The user-friendly version of this content is available here.

The following content is copyright (c) 2009-2013 by Goods of the Mind, LLC.

This essential trains for: AMC-8, AMC-10, AMC-12, AIME, SAT-I, Math Kangaroo 9-10.

Irrational numbers are numbers that cannot be represented as fractions. That is, there is no division of integers that such a number can be the result of.

The existence of irrational numbers has been proven by the Phythagoreans by investigating the length of the diagonal of a square. If, after choosing a unit of length, we construct a square of side length 1, the length of its diagonal is, by the Pythagorean theorem:

equation

The proof that this number is not rational is a non-constructive proof by contradiction. Non-constructive means that, though it proves that the number is irrational in nature, it does not provide us with a method for finding the value of the number itself.

The strategy for the proof is to analyze the parity of the integers involved.

Proof that √2 is irrational:

Assume that √2 is a rational number. Then, it can be written uniquely as an irreducible fraction (i.e. the numerator and the denominator are relatively prime):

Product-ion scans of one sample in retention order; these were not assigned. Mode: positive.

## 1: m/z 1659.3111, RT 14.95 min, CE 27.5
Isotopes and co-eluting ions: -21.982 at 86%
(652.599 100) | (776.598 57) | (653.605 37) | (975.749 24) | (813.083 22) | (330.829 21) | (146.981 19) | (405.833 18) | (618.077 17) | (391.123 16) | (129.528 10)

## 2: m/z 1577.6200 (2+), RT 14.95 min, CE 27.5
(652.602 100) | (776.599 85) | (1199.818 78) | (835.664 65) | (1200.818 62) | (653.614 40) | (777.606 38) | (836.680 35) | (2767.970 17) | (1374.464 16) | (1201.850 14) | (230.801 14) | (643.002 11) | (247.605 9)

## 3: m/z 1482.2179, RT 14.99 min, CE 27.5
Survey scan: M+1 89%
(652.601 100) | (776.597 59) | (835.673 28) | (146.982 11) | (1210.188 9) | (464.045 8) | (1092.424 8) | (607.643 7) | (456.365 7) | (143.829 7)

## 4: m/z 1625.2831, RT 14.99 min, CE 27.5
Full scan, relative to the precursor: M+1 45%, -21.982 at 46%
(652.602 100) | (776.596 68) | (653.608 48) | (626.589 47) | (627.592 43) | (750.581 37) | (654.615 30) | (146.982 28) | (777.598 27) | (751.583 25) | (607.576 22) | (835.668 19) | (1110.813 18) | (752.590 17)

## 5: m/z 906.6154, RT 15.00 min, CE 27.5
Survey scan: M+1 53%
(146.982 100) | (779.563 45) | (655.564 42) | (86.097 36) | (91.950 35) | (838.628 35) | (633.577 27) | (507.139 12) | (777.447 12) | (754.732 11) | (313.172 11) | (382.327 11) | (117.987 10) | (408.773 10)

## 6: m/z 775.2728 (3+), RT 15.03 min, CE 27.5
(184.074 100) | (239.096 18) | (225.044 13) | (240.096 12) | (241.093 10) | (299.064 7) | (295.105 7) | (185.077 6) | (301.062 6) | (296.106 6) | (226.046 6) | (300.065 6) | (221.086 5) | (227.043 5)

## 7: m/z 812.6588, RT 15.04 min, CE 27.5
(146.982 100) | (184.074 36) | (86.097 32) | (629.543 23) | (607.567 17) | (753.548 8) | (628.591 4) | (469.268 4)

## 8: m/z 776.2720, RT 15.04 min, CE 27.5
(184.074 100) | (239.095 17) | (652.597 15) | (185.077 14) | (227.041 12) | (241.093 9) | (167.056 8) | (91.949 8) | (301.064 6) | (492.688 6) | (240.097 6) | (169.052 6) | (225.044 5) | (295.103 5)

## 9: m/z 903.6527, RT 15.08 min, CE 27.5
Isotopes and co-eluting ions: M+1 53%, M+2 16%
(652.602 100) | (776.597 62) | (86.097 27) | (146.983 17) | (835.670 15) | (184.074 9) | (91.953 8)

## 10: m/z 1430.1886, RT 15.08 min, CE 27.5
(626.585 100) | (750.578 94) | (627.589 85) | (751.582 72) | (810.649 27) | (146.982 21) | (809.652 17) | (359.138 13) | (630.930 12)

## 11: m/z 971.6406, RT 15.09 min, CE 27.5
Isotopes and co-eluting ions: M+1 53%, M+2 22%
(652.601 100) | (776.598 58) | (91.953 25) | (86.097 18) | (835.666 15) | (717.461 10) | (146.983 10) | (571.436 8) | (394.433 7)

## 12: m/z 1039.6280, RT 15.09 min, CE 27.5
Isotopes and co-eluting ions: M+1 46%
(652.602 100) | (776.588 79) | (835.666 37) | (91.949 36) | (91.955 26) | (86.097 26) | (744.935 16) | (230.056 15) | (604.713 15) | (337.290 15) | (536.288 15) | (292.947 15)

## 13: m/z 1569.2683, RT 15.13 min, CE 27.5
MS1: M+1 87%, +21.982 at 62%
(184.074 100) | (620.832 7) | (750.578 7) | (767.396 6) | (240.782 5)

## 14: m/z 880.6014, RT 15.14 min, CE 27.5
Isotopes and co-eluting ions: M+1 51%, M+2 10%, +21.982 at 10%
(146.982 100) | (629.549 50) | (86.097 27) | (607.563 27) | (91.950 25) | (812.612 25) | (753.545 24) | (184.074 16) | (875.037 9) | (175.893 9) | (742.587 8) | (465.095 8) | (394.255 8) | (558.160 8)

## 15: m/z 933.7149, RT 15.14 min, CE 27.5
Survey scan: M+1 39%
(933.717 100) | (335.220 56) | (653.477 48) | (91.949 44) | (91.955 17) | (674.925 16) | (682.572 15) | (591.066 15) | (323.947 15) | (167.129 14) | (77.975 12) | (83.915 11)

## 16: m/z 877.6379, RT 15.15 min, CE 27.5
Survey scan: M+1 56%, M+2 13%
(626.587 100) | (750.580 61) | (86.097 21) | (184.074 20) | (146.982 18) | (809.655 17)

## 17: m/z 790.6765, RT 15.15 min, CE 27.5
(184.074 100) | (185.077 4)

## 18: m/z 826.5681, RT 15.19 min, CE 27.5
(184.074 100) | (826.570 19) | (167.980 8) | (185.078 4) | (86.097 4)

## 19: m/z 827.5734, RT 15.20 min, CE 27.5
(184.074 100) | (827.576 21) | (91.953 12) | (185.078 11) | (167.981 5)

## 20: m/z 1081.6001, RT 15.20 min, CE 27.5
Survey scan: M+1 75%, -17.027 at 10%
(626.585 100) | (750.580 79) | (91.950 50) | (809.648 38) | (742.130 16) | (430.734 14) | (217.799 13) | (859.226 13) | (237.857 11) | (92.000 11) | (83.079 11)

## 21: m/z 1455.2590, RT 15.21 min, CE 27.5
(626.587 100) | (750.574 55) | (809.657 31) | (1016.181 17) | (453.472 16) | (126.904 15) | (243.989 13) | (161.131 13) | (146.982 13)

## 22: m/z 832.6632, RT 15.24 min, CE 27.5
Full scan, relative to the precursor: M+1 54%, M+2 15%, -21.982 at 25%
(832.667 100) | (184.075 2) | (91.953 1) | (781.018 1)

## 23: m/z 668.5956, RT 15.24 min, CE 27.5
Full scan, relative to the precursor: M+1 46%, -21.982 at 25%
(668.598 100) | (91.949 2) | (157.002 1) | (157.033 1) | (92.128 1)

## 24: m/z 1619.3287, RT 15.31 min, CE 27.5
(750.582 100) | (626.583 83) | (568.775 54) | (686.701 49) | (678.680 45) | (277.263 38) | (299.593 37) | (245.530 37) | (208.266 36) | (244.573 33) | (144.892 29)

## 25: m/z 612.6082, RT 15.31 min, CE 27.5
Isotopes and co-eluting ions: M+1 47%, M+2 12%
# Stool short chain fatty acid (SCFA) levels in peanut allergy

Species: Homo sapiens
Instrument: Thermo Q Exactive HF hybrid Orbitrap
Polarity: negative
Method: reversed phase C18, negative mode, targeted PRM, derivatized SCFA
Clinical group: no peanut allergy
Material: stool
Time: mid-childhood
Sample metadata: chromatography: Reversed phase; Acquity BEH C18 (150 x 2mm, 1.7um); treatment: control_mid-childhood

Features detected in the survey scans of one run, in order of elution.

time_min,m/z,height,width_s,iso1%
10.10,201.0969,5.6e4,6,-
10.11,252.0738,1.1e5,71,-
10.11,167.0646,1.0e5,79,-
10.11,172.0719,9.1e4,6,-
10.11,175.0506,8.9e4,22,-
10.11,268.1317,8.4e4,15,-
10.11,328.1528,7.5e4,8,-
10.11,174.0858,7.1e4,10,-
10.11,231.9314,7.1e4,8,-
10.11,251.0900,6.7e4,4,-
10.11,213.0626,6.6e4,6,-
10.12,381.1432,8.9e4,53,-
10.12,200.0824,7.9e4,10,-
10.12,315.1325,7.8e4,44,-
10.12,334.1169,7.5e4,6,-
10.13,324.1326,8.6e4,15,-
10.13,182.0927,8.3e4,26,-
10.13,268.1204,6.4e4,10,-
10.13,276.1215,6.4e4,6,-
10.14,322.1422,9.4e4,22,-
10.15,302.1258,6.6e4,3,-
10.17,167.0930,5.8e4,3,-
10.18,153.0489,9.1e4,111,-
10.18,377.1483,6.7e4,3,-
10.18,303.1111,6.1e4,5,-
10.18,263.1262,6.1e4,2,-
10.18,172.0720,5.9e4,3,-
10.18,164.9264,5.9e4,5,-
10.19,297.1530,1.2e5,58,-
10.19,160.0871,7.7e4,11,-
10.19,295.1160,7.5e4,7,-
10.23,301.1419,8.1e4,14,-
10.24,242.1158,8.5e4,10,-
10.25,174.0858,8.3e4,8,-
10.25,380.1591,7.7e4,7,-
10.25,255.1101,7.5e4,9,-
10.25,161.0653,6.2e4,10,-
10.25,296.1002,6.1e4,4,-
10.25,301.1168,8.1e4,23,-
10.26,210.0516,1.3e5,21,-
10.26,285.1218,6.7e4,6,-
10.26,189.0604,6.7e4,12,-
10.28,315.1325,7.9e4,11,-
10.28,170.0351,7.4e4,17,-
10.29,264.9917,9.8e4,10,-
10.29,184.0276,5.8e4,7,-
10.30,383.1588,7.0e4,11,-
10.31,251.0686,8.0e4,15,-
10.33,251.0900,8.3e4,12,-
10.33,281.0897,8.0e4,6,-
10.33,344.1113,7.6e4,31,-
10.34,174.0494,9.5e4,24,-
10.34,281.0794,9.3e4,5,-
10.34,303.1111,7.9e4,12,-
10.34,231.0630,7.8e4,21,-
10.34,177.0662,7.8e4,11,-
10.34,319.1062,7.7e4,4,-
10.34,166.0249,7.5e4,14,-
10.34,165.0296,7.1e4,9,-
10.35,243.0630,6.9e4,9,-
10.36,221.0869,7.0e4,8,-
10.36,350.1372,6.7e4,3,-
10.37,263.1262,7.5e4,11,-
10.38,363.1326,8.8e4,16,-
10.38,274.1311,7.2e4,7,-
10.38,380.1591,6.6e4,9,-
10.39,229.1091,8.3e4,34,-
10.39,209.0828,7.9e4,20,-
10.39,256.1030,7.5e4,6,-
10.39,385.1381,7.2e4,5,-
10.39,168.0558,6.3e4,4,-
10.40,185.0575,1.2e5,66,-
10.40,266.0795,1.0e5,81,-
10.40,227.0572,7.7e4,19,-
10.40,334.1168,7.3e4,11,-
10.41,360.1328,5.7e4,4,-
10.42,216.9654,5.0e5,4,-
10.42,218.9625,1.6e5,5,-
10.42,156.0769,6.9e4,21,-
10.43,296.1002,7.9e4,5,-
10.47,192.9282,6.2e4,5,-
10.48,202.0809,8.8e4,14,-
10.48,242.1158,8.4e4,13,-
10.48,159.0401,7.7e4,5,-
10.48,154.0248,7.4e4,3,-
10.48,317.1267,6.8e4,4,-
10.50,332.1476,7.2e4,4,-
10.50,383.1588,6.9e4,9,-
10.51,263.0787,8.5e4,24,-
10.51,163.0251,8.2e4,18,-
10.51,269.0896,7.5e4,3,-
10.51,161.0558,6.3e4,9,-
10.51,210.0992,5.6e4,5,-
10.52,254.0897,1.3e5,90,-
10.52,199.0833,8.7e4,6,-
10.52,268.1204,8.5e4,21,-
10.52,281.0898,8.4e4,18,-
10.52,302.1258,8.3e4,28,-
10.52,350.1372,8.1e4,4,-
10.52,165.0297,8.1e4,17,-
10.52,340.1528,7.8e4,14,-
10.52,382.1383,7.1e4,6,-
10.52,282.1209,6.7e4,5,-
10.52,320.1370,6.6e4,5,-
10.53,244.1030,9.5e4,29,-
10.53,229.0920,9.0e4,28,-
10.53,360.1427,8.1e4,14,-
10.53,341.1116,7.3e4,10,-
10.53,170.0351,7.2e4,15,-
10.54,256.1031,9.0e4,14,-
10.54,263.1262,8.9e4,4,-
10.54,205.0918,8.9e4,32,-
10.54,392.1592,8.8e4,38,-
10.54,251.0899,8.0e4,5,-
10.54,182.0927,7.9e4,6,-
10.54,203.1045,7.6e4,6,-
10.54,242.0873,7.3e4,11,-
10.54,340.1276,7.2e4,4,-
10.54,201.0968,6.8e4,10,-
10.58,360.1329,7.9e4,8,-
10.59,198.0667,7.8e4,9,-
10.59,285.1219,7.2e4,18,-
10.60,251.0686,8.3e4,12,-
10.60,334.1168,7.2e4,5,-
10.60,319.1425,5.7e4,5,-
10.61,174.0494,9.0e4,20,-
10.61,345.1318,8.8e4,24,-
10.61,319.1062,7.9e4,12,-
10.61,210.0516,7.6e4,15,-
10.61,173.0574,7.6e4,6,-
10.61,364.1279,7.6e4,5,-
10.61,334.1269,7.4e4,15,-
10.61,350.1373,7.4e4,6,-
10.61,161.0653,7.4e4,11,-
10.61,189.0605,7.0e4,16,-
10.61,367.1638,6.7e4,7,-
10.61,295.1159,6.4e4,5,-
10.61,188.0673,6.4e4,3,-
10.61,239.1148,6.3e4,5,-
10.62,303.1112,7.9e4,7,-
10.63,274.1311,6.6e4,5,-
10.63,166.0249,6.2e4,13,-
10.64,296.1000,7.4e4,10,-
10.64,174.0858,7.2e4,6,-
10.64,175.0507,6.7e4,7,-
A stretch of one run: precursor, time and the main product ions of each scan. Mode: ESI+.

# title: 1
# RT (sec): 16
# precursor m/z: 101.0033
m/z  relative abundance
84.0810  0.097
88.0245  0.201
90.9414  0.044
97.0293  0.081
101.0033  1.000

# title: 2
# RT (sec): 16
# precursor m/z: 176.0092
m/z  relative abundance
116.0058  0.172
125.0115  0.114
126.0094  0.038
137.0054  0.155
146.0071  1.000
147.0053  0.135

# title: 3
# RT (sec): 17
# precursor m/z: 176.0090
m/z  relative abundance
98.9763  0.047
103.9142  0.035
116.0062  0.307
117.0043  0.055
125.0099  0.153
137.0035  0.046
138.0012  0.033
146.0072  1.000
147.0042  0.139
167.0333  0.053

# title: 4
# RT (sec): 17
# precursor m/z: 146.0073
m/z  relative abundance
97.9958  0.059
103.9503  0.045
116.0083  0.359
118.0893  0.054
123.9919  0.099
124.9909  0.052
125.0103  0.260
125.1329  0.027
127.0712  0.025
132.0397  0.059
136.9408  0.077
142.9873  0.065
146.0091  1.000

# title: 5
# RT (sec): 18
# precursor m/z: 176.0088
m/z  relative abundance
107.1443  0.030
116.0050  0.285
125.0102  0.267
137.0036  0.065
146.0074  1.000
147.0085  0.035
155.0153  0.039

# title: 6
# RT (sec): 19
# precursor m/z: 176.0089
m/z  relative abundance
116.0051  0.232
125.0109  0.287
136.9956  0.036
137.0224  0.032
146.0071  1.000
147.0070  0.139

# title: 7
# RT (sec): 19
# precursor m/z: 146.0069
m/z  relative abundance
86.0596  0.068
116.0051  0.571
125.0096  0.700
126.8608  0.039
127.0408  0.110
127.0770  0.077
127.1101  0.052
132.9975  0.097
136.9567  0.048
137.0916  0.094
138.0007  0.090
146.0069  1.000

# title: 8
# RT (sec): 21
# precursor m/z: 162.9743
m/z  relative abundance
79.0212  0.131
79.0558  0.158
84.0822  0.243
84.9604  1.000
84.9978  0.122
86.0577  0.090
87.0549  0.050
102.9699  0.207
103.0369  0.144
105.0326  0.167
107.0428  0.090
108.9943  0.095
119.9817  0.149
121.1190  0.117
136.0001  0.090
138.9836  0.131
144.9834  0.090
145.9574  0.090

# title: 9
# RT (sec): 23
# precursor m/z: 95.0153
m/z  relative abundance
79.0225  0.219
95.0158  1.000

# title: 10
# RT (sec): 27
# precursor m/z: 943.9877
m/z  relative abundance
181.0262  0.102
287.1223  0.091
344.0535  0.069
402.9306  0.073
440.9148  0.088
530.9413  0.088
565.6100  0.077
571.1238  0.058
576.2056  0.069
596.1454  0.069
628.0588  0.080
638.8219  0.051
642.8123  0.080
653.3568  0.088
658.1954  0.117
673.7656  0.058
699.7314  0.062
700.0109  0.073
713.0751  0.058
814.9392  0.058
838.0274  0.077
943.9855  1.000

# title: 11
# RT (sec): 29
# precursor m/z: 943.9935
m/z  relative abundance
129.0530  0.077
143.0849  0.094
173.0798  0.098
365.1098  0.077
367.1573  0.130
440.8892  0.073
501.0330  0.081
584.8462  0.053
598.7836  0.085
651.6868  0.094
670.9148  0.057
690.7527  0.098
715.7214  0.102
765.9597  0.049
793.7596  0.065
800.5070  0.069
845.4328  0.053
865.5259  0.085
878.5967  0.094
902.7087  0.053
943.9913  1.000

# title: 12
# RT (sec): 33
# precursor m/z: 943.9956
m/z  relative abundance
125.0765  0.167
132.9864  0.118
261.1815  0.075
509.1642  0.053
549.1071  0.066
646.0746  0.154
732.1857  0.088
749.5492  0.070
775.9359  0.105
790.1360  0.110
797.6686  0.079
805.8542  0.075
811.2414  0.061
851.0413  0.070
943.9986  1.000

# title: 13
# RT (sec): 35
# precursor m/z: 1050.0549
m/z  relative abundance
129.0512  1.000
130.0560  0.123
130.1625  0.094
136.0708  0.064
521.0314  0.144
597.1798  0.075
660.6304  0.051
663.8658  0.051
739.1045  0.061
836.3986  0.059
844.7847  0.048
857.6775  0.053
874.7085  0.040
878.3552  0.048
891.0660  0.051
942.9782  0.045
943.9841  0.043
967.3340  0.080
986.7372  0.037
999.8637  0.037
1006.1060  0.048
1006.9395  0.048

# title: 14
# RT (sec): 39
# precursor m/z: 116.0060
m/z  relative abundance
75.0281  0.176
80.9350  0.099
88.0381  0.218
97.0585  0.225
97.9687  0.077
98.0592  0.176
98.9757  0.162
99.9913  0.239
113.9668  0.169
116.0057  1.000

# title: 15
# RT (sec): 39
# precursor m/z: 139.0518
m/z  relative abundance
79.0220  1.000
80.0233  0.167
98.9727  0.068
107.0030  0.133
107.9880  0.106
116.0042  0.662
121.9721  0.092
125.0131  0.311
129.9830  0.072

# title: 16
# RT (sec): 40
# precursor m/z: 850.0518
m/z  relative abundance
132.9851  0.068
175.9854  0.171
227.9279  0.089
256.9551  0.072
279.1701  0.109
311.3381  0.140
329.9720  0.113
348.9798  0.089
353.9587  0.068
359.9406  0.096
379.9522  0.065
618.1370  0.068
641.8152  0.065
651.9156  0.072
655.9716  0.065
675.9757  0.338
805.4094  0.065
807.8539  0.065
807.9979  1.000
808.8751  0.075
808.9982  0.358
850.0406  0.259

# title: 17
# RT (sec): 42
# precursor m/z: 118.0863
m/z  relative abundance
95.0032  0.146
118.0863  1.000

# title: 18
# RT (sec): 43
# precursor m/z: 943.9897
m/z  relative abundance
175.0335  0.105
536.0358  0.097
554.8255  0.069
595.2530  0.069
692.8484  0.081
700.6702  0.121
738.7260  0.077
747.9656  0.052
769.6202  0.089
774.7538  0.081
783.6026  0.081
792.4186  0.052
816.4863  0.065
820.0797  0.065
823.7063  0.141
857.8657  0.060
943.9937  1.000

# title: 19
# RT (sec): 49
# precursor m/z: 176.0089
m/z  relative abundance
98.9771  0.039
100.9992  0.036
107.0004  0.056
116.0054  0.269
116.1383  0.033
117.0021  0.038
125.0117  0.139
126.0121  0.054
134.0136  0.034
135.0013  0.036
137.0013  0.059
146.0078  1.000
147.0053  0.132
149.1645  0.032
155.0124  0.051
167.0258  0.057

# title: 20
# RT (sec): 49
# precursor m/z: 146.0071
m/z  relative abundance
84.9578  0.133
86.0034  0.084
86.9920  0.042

equation

Since a and b are relatively prime, then they cannot both be even.

It follows that the only parities that a and b can have are as follows:

  1. a even and b odd
  2. a odd and b even
  3. a odd and b odd

Square both sides of the equality:

equation

to obtain:

equation

and start case work.

Case 1:

Since a is even we can substitute it by:

equation

equation

equation

Since b is odd, so is its square. The left hand side is odd, the right hand side is clearly even. The equality above is impossible since there is no number that can be both even and odd.

Case 2:

Observe:

equation

to see that in this case, the left hand side must be even and the right hand side must be odd. Impossible.

Case 3:

Observe:

equation

to see that in this case, the left hand side must be even and the right hand side must be odd. Impossible.

Therefore, since there is no possible set of parities for the numerator and denominator it follows that our assumption that √2 can be written in fraction form is not true.

Problem: Prove that √3 is irrational.

Example: Certain expressions that look irrational are, however, rational.

equation

Though this number looks irrational, it is not. First, notice that:

equation

equation

equation

Always be on the lookout for perfect squares!